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In a world in which Amazon can predict which books you’ll read and online dating sites presume to predict racial dating preferences, it seems completely absurd that we still receive marketing emails and targeted ads that are completely irrelevant to our lives or interests. The technologies and applications we use track enormous stores of data about our activities, connections, and preferences, but marketers still struggle to connect the dots between messages, products, and customers.

Predictive tools have emerged as the marketing department’s solution to the overwhelming volume and complexity Big Data has introduced into our revenue cycles. Yet a 2013 KPMG survey found that while more than half of CFOs and CIOs around the world recognize that data changes everything, less than a quarter are actually putting any data-related insights into practice.

Predictive marketing to date: a focus on internal data

Organizations are amassing huge data sets, but they aren’t doing anything with them. Predictive marketing strategies changed that. They offer CMOs an opportunity to realize ROI from these data investments.

Predictive lead scoring, for instance, helps sales reps prioritize prospective buyers so they focus on the leads likely to spend the most money on products and services.

Predictive analytics can predict which marketing channels might deliver the highest responses and warrant the greatest investments.

Both of these solutions address internal data: the data marketers own within their CRMs.

The convoluted world of external data

shutterstock_58039090But what about the frightening and convoluted world of external data: the prospect and customer data that floats around the web, or sits in databases of questionable repute?

Marketers invest in external data to fuel their pipelines, and until that data is in their marketing automation or CRM system, their ability to predict which data will perform well is very limited. Some marketers run test campaigns to determine the accuracy of an external data list, or to identify fit. Others invest in external data to enrich existing data and determine which data signals matter most. Both of these options require extraneous time and budget.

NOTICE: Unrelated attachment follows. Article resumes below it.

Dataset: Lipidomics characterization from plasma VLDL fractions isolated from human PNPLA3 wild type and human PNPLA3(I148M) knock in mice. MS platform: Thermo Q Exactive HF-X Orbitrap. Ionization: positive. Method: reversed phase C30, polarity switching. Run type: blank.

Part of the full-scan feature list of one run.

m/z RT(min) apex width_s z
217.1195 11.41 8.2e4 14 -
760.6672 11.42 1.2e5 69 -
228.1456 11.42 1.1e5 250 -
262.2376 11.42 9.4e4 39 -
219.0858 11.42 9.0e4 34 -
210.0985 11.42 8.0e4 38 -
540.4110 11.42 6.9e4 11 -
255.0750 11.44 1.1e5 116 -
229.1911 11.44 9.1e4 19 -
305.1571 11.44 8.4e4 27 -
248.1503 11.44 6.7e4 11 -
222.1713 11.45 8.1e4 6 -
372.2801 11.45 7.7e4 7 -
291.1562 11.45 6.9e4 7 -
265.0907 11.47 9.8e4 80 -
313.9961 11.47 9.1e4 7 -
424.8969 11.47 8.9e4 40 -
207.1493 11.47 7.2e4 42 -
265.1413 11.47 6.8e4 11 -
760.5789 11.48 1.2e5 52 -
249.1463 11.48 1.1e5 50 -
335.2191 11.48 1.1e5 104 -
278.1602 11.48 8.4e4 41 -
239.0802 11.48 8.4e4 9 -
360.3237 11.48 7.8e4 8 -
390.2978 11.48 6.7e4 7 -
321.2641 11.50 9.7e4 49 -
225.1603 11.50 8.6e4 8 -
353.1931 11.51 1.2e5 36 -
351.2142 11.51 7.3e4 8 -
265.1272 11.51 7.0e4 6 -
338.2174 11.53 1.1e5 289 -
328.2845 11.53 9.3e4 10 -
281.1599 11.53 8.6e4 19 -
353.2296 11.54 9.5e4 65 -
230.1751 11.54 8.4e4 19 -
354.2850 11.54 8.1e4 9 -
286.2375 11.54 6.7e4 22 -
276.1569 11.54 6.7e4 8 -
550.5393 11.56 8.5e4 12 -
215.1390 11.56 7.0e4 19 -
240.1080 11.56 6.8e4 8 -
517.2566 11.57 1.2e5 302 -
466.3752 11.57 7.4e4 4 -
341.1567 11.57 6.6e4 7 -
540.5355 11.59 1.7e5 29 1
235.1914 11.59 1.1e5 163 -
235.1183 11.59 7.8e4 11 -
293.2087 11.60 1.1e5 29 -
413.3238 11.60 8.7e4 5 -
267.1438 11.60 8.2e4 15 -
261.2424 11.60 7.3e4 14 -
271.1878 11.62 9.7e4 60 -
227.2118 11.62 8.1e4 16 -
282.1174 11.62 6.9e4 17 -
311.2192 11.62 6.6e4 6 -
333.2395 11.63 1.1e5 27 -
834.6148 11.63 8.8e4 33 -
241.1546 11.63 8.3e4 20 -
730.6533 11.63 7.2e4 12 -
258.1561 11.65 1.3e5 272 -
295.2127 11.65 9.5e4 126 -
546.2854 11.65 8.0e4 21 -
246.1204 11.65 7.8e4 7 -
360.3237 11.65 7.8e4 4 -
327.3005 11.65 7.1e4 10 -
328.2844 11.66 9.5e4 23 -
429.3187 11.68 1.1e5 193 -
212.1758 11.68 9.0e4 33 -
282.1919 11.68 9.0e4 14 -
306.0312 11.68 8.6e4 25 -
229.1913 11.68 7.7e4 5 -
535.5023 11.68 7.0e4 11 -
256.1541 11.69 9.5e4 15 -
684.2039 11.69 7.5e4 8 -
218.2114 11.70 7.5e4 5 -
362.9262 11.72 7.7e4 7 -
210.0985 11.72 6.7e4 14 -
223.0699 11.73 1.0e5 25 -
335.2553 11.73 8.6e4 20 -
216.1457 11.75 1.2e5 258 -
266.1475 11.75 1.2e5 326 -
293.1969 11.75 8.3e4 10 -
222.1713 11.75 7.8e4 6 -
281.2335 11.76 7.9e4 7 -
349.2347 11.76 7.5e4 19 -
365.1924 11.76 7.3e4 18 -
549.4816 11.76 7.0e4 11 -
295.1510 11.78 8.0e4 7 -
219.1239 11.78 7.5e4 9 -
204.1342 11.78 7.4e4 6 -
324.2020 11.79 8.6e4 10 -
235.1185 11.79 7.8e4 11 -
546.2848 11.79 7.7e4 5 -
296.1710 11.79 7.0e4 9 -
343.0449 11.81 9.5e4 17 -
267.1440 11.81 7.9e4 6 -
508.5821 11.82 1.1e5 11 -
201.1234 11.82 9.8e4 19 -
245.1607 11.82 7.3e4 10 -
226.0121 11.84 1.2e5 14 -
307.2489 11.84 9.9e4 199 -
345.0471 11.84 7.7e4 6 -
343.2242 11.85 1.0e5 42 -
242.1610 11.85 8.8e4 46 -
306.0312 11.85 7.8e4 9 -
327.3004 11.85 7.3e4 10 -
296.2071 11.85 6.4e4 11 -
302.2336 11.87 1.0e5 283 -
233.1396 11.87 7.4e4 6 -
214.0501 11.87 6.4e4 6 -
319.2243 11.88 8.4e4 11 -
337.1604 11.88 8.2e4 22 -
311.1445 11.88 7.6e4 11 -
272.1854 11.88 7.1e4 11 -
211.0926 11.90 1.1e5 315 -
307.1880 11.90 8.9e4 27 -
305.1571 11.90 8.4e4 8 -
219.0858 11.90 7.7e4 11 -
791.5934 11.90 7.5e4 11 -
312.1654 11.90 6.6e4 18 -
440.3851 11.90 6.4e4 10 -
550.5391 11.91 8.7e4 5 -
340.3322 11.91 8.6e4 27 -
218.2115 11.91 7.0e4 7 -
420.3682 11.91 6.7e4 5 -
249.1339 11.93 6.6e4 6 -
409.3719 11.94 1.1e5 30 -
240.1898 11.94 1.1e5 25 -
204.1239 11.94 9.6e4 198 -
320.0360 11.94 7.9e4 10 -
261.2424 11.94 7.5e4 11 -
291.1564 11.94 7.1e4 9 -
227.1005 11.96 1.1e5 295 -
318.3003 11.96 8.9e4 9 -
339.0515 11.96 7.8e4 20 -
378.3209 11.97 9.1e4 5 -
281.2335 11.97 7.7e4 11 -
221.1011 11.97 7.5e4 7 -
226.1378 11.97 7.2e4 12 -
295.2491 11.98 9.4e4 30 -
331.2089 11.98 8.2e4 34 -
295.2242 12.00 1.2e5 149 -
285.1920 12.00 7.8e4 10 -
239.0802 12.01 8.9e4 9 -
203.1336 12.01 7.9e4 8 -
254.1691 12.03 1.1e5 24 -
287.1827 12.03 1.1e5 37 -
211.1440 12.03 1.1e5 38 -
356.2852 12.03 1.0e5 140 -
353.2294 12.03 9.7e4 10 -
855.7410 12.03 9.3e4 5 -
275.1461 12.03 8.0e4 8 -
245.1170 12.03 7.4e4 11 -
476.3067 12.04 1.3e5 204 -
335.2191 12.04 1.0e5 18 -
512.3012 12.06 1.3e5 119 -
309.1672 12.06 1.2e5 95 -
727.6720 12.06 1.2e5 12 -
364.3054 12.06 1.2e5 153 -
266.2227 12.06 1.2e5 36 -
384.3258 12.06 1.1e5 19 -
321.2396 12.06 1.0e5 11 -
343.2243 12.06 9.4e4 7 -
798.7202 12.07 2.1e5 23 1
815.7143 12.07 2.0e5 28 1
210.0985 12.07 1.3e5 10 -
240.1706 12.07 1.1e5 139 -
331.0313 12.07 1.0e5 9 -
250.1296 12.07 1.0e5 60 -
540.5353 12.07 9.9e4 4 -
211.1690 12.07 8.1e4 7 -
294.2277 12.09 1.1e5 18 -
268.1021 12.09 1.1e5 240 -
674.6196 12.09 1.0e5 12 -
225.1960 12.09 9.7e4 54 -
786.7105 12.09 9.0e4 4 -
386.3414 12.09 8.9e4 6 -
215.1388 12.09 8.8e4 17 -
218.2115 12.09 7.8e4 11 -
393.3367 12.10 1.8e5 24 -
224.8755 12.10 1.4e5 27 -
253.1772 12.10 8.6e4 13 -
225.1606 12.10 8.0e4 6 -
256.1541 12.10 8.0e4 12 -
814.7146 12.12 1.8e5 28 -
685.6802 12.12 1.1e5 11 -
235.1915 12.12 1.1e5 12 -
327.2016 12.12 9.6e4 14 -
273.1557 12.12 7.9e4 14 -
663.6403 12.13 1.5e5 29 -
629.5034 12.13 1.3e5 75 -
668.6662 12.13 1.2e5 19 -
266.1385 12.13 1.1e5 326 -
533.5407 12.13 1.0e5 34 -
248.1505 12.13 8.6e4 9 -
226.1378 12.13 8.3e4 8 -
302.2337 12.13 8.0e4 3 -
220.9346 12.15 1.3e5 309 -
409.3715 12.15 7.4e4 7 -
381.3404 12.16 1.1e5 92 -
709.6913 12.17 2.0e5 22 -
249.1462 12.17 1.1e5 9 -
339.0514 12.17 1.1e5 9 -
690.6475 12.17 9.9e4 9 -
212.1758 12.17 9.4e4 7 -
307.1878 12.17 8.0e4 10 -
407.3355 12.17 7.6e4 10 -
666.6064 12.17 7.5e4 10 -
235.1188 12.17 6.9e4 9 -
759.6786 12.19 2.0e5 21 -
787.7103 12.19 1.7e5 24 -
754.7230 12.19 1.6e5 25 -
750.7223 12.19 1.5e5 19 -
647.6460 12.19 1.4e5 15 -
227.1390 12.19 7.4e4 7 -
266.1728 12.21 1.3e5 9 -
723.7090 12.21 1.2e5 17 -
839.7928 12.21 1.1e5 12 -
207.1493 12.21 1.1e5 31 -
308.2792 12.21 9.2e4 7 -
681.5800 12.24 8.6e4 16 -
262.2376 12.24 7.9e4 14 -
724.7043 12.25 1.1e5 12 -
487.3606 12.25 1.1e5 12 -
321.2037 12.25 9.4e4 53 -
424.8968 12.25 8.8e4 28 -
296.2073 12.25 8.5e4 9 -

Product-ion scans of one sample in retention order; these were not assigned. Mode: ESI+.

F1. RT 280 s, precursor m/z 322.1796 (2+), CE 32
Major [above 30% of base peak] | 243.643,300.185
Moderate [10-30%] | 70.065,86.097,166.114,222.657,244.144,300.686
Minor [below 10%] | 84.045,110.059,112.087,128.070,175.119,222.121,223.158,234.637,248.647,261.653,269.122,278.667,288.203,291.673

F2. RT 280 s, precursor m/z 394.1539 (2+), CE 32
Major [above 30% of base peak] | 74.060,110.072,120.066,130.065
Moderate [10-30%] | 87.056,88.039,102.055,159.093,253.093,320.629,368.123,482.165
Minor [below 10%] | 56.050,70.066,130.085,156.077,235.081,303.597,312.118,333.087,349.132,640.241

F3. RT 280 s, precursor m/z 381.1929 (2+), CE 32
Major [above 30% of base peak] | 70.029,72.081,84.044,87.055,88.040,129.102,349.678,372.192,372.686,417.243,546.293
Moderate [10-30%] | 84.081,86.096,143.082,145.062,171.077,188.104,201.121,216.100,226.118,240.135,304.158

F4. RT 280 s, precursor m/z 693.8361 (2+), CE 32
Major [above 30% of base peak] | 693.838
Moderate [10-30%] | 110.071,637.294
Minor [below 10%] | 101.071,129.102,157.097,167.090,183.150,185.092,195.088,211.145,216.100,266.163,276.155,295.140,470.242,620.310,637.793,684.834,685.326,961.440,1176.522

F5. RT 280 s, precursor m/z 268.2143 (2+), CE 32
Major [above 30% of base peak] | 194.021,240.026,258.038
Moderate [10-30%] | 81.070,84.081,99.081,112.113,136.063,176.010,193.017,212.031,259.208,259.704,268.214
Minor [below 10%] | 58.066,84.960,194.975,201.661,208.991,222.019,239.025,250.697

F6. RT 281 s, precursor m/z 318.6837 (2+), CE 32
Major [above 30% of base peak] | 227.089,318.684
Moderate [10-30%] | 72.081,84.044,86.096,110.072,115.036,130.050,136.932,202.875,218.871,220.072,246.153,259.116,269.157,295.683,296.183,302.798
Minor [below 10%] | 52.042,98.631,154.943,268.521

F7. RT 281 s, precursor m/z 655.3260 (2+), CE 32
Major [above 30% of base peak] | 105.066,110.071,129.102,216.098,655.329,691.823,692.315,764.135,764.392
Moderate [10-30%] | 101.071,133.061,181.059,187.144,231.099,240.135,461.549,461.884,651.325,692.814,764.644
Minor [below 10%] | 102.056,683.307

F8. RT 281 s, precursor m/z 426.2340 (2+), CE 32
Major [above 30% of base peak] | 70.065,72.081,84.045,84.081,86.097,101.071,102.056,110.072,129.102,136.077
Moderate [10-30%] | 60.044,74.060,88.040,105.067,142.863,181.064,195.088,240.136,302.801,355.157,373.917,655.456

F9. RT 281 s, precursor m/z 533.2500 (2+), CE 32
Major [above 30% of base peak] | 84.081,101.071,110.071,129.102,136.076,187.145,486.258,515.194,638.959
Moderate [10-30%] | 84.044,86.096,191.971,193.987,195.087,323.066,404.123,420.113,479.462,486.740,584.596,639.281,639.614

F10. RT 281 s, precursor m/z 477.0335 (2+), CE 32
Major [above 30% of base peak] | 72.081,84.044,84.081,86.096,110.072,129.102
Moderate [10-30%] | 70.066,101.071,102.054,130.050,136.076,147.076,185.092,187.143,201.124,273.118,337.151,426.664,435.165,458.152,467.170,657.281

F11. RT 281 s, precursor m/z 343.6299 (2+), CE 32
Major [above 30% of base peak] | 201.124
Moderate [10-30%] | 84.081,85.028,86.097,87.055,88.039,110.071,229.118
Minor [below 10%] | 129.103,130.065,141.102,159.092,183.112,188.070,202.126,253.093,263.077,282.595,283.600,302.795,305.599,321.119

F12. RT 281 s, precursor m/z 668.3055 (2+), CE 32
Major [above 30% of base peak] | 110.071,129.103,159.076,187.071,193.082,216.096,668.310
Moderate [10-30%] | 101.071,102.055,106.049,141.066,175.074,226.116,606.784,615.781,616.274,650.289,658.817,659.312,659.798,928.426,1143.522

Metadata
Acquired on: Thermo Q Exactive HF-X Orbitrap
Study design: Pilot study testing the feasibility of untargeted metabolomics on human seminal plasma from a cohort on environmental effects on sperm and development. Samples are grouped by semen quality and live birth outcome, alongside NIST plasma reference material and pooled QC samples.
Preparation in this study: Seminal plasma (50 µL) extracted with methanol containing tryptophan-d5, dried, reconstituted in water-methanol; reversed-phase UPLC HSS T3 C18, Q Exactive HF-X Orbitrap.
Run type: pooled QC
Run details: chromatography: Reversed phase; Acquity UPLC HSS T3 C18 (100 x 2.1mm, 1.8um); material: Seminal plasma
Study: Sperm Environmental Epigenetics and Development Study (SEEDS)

Inefficiencies + defunct processes add up to higher costs

Because external data requires so much effort and money before marketers can actually use it to run campaigns, they’re limited to a defunct process.

A lot of the bad marketing we see stems from this process. Marketers don’t have an efficient way to close the feedback loop between existing campaign success and net new prospects. They can use predictive lead scoring to determine which of the leads they’ve ingested into their funnels are the best leads.

However, what they really need is the ability to identify net new leads that resemble their top performing customers. Or better yet, a software that can communicate with their marketing automation and CRM systems to predict which market segments will perform best.

Internal + external data together identify the best leads 

Predictive market segmentation applies data science to billions of data points — both internal and shutterstock_187197341 external — to predict clusters of leads with the highest  likelihood to buy. Predictive market segmentation can also  help you identify the size of potential markets so you can  distribute territories fairly as well as the revenue opportunity  available in each segment so you can decide how much to  invest in a specific segment.

As marketing technology grows more advanced, predictive  marketing segmentation can critically change the game for  marketers. Where a faulty process once clogged a top- heavy pipeline with complicated processes just to qualify  leads, predictive marketing can free up the sales funnel so leads don’t get trapped in the bottleneck of scoring; if you know which segments perform best and which leads you don’t already have in your funnel, the only leads that enter your database come prequalified. Once the guesswork is eliminated from the demand generation process, marketers can focus on generating revenue instead of wrangling with unreliable data resources.

In a recent interview for AdAge, technology magnate Larry Ellison proclaimed, “The CMO’s role is going to be more important next year than it is this year, and more important the year after that.”

Next year’s CMOs aren’t going to invest in a cornucopia of tools that incrementally improve each separate marketing function; they’re going to invest in platforms that will reinvent the way marketers connect with their customers — platforms like marketing automation and marketing intelligence; platforms that will offer predictive segmentation, lead scoring, and analytics. Until these platforms exist, it’s important for marketers to understand how they can improve their marketing processes to incorporate data-driven technology.

To learn more about the future of marketing technology, download the Radius Marketing Intelligence Guide.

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